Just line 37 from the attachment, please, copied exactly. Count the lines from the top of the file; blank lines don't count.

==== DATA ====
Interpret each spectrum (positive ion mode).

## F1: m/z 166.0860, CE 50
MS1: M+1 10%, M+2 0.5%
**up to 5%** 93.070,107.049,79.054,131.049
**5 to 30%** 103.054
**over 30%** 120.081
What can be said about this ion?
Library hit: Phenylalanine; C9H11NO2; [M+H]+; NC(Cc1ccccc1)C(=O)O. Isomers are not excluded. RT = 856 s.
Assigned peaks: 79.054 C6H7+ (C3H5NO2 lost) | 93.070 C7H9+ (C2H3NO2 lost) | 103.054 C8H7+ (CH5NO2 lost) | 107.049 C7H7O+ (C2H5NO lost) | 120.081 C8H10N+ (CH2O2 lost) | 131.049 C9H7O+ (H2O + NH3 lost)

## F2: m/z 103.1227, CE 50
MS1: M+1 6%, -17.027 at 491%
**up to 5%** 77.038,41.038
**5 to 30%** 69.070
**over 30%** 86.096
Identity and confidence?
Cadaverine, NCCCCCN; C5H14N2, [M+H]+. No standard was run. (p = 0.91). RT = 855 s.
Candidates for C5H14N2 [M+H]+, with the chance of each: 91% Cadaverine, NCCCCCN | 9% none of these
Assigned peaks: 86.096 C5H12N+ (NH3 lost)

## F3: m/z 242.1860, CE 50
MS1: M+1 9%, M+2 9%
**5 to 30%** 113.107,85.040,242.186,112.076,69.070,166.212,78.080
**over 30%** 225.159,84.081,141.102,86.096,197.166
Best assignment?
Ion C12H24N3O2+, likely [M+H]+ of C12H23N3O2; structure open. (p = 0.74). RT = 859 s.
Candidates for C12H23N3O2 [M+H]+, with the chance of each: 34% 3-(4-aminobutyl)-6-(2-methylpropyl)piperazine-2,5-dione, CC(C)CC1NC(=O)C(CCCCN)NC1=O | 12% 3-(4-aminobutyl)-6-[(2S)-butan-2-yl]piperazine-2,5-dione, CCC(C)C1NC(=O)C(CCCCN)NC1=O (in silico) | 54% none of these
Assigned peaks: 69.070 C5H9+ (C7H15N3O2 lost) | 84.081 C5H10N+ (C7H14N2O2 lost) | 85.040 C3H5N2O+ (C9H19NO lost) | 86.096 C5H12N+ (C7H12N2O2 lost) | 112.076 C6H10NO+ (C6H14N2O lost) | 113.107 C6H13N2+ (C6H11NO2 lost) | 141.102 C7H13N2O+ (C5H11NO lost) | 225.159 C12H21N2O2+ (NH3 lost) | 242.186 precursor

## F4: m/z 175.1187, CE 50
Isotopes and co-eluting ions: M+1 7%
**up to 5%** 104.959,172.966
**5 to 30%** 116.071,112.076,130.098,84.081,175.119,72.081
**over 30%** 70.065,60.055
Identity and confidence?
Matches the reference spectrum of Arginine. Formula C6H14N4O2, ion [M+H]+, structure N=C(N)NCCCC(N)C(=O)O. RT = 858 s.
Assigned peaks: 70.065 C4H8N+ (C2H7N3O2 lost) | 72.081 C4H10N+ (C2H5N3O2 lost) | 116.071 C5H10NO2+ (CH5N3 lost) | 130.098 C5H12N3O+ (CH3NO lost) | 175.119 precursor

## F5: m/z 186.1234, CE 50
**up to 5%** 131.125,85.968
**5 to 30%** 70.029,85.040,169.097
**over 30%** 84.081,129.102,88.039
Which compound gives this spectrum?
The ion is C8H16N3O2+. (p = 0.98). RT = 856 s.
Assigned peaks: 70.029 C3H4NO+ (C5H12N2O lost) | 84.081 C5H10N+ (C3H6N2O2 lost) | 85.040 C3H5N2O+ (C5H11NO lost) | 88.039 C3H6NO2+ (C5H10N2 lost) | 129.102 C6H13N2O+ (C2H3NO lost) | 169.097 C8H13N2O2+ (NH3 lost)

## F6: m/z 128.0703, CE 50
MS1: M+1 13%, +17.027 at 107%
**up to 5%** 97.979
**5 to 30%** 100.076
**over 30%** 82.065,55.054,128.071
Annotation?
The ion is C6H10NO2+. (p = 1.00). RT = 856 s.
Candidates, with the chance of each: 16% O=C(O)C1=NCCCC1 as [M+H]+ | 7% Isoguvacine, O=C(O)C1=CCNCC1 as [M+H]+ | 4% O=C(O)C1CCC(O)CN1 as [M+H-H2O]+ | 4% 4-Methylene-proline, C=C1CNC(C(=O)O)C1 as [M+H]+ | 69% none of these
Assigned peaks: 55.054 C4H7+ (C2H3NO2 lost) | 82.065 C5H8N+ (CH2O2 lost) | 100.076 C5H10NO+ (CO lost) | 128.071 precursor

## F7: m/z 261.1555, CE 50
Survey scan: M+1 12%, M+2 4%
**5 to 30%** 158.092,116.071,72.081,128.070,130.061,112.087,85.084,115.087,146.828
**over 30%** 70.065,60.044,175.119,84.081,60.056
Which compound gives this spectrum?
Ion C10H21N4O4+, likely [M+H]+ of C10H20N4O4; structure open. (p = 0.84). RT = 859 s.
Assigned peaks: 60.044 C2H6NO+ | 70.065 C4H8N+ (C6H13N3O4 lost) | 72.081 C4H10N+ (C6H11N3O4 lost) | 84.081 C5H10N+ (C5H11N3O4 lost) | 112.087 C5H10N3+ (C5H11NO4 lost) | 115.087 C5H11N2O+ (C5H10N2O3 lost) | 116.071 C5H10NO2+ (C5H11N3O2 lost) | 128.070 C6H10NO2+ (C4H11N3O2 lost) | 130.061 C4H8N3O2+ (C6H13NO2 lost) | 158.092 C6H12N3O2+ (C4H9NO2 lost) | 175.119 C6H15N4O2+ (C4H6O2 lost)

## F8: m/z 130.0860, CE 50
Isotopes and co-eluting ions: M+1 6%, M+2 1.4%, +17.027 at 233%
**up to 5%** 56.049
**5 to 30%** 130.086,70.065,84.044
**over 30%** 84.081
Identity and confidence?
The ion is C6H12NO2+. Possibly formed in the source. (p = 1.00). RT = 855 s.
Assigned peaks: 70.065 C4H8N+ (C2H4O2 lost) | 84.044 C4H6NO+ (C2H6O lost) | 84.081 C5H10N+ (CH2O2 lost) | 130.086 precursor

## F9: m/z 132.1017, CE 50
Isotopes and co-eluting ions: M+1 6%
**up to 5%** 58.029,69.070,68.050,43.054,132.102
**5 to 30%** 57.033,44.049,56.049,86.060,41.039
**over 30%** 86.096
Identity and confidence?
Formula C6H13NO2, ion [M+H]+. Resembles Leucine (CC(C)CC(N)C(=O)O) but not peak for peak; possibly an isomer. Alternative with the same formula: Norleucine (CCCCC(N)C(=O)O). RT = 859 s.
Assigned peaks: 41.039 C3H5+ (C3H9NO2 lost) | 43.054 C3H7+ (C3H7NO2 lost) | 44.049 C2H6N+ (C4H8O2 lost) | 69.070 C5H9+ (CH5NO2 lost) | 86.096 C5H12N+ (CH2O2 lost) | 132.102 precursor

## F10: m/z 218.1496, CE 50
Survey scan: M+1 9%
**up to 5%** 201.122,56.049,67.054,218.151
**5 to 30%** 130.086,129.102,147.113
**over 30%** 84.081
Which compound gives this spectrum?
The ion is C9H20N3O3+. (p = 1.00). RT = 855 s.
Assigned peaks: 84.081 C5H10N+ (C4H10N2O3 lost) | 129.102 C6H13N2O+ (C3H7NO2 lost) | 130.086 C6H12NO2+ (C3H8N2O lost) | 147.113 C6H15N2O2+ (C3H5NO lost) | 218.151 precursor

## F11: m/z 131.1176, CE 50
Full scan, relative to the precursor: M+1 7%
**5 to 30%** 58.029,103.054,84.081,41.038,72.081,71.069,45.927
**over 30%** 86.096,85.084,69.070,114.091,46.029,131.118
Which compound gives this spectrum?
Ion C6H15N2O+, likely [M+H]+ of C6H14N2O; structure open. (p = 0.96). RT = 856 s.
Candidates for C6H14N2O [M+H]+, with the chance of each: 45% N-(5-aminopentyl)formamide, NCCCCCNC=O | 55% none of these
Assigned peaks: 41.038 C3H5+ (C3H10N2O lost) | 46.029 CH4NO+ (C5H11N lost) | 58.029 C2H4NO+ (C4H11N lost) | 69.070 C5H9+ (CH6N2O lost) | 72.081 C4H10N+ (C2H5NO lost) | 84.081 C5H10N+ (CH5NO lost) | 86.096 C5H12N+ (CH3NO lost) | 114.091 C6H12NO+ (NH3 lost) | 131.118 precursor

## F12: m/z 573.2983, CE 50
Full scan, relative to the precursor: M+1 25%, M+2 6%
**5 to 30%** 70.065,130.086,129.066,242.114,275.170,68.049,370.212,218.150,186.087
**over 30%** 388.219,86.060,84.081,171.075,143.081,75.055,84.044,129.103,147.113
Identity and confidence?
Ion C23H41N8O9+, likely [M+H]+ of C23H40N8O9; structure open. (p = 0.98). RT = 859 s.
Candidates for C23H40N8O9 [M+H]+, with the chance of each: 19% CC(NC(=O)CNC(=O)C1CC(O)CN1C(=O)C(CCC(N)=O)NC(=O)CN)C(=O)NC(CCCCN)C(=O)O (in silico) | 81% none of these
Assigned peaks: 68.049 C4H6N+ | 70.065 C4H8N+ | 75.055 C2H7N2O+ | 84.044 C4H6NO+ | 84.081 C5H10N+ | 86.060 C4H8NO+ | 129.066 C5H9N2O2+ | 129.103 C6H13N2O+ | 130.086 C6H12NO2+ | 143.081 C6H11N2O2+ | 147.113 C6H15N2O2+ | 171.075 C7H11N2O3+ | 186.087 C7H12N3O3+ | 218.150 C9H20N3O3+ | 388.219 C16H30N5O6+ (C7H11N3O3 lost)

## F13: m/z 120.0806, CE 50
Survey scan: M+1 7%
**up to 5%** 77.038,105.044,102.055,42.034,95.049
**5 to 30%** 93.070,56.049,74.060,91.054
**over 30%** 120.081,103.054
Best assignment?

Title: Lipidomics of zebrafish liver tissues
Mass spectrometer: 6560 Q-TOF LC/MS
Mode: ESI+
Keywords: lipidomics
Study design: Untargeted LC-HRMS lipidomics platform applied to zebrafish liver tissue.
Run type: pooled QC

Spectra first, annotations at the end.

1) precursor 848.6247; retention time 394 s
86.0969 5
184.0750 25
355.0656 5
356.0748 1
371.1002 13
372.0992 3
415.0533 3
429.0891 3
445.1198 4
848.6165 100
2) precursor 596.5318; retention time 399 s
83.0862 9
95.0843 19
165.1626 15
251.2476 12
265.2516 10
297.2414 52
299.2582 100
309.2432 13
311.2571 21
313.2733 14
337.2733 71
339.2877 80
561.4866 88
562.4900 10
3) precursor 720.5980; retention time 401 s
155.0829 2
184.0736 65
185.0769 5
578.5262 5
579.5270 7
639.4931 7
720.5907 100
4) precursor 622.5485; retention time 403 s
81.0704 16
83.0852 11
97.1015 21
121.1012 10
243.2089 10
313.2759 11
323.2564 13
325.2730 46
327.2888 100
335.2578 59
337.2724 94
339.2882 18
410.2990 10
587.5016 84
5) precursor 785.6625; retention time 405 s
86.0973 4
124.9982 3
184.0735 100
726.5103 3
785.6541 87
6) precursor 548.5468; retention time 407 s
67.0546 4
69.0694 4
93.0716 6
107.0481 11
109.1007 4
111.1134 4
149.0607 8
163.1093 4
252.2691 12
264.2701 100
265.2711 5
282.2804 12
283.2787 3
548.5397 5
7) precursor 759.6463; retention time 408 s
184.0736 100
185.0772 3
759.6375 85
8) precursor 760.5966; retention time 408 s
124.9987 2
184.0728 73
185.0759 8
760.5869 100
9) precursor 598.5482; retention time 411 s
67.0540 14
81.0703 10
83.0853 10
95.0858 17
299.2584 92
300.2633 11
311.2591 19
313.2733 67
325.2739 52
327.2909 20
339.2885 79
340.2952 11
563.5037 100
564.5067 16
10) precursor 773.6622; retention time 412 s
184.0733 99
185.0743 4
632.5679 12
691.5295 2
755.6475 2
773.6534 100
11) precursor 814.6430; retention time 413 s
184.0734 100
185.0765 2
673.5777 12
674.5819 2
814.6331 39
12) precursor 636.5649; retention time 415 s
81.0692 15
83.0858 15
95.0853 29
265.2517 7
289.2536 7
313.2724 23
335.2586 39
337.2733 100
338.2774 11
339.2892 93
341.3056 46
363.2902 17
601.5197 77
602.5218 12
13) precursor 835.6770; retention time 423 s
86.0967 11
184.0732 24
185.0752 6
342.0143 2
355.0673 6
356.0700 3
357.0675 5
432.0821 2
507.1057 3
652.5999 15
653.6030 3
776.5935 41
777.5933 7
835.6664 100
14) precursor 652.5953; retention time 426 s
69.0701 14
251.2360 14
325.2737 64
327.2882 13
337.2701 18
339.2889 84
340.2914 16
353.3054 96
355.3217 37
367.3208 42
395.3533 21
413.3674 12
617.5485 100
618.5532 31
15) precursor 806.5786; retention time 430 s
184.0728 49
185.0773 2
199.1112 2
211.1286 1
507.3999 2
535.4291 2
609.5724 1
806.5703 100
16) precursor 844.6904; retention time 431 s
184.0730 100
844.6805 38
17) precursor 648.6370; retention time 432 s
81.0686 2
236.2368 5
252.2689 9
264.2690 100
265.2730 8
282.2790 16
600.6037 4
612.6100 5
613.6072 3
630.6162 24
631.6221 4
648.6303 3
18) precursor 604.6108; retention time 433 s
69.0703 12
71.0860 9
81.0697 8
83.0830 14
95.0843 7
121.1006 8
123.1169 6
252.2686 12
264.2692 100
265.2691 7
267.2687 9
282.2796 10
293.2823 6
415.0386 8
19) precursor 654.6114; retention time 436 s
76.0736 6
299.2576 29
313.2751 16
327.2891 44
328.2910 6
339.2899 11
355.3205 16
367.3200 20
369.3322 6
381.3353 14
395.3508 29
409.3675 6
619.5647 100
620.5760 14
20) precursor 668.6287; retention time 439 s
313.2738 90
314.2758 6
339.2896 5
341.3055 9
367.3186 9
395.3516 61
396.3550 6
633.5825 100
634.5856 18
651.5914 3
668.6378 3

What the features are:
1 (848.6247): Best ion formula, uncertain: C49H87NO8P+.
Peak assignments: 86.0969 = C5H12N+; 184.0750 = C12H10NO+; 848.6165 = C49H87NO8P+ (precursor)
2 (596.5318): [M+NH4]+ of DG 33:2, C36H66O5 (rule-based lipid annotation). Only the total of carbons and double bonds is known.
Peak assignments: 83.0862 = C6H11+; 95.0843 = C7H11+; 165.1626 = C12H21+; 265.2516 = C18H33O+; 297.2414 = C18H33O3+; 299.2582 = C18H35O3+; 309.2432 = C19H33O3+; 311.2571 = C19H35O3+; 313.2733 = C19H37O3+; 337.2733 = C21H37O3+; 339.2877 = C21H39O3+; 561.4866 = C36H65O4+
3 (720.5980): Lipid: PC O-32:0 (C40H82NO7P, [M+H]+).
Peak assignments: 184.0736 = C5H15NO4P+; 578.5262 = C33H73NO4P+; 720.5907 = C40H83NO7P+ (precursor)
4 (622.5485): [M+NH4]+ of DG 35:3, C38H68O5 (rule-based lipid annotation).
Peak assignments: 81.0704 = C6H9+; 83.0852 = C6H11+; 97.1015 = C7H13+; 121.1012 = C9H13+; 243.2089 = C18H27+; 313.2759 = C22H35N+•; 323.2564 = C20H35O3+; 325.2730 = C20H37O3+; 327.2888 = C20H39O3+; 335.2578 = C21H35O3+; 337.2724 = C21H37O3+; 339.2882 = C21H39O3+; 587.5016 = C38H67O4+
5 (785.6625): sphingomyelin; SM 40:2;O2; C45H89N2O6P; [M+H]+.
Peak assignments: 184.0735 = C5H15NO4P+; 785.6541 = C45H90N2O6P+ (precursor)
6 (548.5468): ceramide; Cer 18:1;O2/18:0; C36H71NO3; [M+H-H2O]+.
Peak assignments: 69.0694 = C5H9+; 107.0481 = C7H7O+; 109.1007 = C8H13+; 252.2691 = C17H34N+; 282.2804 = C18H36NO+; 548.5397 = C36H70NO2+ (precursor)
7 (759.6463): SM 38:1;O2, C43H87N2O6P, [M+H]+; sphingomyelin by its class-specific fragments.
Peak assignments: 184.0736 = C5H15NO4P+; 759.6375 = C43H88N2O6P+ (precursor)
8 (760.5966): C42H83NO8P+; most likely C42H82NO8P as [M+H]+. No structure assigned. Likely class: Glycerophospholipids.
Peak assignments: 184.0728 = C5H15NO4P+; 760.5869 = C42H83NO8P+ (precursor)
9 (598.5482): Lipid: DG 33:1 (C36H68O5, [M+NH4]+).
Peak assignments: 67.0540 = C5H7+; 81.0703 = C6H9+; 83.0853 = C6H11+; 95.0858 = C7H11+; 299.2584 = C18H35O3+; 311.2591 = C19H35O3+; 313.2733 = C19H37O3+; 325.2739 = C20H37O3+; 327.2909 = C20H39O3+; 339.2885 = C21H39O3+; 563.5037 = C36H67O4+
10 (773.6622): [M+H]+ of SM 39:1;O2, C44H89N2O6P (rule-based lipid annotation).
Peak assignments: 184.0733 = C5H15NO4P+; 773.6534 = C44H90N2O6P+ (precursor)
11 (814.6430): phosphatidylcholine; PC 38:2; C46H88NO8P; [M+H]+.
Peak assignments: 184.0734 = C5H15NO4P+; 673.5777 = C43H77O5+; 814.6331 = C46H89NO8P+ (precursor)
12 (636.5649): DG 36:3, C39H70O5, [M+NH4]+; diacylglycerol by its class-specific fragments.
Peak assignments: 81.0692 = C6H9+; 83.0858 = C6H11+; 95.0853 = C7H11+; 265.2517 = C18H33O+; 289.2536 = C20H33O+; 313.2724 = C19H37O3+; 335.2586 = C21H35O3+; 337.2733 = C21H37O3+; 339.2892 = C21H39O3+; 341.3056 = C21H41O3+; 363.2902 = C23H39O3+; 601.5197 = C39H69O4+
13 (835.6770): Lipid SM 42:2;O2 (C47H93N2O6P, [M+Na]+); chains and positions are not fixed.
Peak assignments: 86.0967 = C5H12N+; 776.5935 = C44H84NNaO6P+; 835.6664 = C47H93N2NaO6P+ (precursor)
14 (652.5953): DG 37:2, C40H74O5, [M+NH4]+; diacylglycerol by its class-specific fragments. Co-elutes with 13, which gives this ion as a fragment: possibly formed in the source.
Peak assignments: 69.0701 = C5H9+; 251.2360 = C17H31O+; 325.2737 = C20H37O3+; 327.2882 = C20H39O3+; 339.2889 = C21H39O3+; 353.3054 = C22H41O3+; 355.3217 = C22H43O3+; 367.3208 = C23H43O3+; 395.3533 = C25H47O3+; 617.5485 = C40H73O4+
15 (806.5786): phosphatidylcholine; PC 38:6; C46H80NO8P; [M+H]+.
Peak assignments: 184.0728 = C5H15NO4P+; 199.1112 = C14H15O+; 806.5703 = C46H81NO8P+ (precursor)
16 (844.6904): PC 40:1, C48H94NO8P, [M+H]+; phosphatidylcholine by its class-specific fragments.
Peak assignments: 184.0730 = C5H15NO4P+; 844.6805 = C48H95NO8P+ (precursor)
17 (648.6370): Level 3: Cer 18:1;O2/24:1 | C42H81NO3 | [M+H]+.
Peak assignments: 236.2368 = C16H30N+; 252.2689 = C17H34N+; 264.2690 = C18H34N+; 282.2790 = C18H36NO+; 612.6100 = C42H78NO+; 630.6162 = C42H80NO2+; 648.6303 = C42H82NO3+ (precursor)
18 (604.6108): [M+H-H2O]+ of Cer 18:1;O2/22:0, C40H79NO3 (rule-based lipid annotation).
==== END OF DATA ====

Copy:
**5 to 30%** 70.029,85.040,169.097